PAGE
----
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Position Paper on Proliferation Concerns

No internationally-regulated commercial nuclear plant can make nuclear-weapons materials. They are under constant surveillance. Those who try, face serious challenges. Nuclear-power reactors are unsuitable for making nuclear bombs. North Korea is a poster child for their defiance of the law enforcement attempts. They have been ruthless in their disregard of the entire country’s population unable to meet their basic human needs. Their people suffer both economically with food shortages and politically with sanctions that keep them both isolated and shunned. Partly because they chose a path of obtaining a production reactor to acquire the weapons-grade fuel in order to make nuclear weapons.

The definition of the word “weapon” has been pushed to the unthinkable. Take, for example, the commercial airliners used as weapons to crash into the Twin Towers of the 9/11 terrorist attack. Let’s set the record straight. A nuclear reactor cannot have a nuclear explosion. The mix of nuclear elements makes a nuclear explosion impossible. The purity levels of the specific isotopes are far too low. Very rarely relatively small hydrogen gas explosions have been known to happen but with minimal threat beyond the nuclear plant’s perimiter.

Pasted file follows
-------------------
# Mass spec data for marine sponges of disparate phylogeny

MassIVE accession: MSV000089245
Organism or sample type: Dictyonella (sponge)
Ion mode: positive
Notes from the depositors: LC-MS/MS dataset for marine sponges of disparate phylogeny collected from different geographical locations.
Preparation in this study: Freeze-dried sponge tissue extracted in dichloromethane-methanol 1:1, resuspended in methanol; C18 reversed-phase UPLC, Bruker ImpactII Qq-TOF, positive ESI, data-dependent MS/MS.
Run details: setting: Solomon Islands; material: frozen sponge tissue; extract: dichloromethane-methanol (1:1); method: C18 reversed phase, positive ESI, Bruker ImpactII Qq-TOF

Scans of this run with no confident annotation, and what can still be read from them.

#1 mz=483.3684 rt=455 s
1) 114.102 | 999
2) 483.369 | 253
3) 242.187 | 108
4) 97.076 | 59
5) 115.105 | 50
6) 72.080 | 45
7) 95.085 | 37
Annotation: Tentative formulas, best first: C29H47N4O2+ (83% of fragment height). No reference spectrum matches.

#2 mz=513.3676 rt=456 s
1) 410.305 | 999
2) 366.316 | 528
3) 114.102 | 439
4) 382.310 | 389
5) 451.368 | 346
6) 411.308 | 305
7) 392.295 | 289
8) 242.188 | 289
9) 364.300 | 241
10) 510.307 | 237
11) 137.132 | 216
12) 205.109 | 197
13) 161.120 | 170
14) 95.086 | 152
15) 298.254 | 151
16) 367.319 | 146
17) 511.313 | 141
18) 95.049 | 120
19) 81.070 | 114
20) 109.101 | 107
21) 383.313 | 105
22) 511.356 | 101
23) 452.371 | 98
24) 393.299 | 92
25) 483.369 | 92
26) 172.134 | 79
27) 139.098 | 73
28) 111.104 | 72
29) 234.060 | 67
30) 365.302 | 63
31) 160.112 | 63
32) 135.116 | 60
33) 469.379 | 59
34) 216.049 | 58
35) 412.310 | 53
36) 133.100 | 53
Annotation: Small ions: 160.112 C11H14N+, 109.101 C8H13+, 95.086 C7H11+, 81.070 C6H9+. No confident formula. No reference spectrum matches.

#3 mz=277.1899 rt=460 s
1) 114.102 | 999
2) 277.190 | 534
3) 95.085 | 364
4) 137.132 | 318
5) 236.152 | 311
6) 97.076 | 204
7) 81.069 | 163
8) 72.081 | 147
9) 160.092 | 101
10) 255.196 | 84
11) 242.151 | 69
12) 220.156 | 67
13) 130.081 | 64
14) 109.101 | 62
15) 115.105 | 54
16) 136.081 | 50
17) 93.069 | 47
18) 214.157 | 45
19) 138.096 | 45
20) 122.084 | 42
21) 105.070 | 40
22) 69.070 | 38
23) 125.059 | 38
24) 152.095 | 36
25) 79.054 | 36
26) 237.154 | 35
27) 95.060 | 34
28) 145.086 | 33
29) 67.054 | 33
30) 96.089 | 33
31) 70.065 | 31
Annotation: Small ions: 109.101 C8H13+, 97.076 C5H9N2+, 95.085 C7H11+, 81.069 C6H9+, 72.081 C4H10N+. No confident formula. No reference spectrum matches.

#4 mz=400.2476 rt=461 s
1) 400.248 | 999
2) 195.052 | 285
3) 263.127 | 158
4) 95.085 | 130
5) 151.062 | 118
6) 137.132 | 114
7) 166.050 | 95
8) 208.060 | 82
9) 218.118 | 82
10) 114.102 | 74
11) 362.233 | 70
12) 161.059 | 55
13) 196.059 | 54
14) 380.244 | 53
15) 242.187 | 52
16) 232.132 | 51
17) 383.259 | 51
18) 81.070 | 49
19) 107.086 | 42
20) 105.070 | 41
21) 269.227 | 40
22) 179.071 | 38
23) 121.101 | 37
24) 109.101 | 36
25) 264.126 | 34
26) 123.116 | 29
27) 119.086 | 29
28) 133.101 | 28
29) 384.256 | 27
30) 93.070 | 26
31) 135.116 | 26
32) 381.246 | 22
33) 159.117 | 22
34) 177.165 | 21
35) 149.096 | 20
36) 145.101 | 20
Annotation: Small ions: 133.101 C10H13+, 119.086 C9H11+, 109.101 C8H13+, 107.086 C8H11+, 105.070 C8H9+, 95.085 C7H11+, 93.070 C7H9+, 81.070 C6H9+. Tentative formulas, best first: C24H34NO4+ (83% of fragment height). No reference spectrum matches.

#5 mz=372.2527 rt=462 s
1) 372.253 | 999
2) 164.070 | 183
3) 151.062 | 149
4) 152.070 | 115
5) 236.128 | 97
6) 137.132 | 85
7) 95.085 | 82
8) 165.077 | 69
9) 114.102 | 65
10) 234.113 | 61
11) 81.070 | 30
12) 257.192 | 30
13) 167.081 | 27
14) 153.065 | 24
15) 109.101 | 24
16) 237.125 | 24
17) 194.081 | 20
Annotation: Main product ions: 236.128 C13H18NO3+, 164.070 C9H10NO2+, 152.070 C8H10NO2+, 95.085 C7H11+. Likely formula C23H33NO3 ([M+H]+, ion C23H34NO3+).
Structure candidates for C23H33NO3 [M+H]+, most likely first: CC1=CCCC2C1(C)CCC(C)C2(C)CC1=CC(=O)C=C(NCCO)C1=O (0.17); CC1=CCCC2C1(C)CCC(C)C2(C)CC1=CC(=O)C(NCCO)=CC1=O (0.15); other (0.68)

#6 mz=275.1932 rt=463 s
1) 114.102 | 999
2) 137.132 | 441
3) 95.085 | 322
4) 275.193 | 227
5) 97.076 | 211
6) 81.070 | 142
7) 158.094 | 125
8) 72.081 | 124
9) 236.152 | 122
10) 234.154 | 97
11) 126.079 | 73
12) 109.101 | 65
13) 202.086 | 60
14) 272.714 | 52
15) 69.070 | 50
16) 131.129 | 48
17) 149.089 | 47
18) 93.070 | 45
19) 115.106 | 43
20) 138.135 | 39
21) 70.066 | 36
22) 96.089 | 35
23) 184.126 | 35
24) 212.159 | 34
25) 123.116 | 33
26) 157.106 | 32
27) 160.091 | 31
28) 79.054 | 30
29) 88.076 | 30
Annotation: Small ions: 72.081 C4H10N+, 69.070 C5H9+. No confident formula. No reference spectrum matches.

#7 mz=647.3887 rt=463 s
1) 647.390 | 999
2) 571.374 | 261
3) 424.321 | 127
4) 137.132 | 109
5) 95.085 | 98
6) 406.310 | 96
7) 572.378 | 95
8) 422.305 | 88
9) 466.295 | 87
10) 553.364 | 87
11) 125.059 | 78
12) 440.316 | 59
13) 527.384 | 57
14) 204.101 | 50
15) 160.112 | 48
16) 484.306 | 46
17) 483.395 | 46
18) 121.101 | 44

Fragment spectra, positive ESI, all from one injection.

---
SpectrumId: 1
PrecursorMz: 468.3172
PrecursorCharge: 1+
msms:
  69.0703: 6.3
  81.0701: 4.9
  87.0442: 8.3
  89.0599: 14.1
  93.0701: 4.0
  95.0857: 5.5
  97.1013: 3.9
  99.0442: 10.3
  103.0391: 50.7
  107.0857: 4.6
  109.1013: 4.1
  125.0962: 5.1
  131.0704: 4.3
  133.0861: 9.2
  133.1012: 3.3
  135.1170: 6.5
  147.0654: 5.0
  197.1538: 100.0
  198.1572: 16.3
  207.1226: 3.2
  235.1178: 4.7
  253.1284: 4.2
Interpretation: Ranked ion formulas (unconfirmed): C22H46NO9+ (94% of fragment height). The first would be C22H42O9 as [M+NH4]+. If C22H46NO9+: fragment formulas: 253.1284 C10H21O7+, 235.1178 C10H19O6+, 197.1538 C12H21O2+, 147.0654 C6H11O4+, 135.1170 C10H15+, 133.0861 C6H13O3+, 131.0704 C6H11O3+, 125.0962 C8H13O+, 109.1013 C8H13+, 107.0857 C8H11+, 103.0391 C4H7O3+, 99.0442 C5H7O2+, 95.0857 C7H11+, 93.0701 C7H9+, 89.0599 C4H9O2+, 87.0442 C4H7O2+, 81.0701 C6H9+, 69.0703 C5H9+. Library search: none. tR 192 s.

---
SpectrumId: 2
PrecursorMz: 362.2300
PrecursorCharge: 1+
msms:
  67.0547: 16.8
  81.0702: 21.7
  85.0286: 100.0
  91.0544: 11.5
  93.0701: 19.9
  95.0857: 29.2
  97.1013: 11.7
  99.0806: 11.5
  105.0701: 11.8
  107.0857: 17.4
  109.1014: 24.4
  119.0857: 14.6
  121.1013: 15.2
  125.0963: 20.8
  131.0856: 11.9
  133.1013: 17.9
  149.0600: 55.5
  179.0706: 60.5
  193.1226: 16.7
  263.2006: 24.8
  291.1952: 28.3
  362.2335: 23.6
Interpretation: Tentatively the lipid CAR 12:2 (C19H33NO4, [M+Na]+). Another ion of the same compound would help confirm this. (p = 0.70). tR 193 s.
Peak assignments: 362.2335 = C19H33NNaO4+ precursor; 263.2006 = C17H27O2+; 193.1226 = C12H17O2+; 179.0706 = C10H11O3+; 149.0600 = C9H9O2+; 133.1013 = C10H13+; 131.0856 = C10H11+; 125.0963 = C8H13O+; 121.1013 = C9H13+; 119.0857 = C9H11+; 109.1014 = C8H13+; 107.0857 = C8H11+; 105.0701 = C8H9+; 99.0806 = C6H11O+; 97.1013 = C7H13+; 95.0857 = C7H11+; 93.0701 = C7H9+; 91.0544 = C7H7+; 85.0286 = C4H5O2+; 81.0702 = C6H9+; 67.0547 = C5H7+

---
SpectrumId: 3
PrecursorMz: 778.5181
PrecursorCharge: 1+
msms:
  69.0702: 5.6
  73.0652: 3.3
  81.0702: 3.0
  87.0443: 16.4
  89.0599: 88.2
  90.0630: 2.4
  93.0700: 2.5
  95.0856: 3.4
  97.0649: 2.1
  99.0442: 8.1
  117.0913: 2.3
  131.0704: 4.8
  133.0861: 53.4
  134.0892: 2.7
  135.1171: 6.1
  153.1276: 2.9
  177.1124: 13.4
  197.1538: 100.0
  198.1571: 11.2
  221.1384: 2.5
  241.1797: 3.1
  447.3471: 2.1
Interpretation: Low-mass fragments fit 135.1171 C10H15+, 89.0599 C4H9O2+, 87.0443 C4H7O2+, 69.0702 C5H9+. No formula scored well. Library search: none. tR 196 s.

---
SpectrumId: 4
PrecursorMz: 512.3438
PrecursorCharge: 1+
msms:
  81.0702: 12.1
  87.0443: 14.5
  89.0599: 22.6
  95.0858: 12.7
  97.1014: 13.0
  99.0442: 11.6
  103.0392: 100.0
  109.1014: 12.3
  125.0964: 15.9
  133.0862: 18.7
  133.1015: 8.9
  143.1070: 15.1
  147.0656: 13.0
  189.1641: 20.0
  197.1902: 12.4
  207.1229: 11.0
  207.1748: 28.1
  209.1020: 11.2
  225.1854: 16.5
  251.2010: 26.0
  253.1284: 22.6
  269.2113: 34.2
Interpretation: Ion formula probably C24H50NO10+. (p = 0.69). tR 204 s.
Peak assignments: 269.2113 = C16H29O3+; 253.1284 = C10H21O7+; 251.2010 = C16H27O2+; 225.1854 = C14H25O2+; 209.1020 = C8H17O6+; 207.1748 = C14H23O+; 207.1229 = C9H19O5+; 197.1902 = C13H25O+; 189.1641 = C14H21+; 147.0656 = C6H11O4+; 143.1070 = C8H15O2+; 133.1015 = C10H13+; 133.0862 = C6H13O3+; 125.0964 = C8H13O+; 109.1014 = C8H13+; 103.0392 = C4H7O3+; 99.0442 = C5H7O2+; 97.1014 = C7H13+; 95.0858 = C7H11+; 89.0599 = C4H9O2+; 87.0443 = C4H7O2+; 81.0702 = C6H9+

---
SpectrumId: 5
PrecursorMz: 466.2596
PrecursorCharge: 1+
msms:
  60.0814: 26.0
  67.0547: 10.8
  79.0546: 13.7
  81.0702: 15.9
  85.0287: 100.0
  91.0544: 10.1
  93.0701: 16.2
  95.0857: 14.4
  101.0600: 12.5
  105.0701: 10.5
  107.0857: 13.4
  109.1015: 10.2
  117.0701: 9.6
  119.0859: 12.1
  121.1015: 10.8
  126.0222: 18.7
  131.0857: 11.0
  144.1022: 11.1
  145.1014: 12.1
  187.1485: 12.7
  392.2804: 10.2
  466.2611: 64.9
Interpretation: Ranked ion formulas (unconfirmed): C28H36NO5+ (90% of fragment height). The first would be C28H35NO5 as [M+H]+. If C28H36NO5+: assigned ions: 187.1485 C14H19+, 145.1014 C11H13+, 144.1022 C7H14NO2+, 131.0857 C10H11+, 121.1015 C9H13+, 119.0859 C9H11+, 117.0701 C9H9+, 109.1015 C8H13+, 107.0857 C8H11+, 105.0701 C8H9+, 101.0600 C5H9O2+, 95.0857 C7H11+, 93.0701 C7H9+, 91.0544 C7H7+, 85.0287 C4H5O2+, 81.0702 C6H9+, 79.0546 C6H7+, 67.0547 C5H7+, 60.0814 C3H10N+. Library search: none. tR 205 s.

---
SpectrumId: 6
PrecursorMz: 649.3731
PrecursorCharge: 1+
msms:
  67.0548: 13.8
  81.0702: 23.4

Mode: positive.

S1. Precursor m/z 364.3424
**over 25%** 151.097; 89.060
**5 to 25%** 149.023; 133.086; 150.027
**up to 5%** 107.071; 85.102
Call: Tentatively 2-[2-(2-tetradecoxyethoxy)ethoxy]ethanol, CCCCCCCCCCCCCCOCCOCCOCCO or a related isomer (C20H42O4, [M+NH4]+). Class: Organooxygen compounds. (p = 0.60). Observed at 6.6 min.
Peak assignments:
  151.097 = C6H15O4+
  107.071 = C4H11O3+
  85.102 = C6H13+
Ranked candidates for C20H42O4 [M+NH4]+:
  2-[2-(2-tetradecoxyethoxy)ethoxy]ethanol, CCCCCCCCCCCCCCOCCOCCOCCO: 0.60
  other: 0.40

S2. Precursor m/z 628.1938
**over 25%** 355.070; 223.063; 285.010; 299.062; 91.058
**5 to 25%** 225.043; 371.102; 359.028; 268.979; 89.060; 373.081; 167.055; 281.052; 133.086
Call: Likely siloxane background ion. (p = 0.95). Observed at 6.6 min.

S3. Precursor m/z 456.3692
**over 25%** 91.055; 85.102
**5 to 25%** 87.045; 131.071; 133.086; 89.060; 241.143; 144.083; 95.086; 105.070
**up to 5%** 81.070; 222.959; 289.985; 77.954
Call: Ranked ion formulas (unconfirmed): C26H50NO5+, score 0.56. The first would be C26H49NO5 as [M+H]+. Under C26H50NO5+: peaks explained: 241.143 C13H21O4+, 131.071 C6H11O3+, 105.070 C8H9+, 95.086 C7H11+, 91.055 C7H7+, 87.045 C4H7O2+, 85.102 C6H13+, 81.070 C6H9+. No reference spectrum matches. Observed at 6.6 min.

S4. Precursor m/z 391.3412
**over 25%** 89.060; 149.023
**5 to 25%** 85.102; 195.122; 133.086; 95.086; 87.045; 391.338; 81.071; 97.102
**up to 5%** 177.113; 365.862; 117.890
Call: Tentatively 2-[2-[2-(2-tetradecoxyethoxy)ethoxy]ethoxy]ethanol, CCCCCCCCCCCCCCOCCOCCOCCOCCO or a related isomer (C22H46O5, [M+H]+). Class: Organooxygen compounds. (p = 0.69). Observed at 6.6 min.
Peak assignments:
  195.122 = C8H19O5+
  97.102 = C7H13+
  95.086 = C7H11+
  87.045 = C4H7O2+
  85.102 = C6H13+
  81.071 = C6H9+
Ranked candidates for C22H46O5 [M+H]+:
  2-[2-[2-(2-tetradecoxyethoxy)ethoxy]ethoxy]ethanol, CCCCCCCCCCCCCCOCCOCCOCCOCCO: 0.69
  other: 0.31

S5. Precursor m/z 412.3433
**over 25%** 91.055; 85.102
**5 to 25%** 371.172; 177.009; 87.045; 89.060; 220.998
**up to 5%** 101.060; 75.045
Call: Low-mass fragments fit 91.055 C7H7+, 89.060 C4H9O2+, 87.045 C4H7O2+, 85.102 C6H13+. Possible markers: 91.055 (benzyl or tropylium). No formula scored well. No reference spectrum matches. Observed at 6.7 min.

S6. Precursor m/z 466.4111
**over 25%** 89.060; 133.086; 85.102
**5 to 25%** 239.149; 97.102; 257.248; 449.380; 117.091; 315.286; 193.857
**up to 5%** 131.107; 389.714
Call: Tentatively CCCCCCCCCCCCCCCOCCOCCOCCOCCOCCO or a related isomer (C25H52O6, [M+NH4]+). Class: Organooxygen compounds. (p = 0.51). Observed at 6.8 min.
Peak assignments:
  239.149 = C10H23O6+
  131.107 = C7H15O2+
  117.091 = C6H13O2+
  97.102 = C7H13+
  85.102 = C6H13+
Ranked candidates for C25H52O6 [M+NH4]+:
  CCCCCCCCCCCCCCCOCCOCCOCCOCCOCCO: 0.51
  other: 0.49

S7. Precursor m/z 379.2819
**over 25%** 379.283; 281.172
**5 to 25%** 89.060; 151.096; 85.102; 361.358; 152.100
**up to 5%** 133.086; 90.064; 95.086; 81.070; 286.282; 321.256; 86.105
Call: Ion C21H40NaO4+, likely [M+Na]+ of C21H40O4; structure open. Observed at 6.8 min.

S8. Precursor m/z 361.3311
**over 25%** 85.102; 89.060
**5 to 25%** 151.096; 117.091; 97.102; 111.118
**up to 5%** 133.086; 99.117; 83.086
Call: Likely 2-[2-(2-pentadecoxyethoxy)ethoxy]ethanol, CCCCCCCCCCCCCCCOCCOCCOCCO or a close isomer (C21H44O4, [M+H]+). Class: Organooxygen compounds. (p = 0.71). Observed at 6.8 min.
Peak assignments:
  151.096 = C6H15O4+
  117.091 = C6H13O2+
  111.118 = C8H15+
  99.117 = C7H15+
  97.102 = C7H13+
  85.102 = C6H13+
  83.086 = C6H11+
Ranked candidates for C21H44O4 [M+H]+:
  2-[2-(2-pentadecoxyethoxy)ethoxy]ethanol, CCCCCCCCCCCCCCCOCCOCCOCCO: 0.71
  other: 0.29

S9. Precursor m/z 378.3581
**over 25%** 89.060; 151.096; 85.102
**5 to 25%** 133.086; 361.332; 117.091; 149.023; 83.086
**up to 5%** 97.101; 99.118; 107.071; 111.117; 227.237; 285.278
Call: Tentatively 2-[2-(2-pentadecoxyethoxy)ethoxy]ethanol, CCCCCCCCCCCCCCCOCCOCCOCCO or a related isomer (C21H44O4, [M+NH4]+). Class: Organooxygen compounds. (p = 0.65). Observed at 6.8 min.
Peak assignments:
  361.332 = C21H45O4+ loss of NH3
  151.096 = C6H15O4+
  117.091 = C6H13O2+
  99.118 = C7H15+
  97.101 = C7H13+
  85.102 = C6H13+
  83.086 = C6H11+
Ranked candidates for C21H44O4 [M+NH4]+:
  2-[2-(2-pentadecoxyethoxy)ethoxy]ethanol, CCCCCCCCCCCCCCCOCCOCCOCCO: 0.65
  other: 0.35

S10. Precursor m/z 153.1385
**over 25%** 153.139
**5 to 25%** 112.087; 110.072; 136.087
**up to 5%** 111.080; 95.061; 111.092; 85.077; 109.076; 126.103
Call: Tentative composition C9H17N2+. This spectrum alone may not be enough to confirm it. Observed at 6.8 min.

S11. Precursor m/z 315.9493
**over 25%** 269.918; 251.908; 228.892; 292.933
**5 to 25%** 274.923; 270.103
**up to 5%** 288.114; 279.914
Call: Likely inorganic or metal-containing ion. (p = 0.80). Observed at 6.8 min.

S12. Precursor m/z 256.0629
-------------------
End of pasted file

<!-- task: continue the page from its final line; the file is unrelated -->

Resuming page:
They are very resistant to acts of sabotage or natural disaster and built to handle earth quakes, floods and terrorist attacks.

Because of the degree of specialized knowledge and resources needed for a large team from many disciplines, no single individual could ever build a nuclear weapon or nuclear reactor. The monitoring of nuclear facilities is aided by the fact that the detection of even the smallest levels of radiation are now possible.  Let’s just say the probabilities are extremely low that a reactor or a bomb would be built undetected. The numerous challenges are listed below. 

Economic Challenge

The cost of obtaining the weapon is most likely the first consideration. The pursuit of nuclear weapons is so costly that only strong economies can even consider doing it and maintaining, forever, whatever they build. It would involve a multi-disciplinary team of experts all at the top in their fields. Then collecting the required amount of fissile material for processing to the correct enrichment is a long and tedious process that could take years.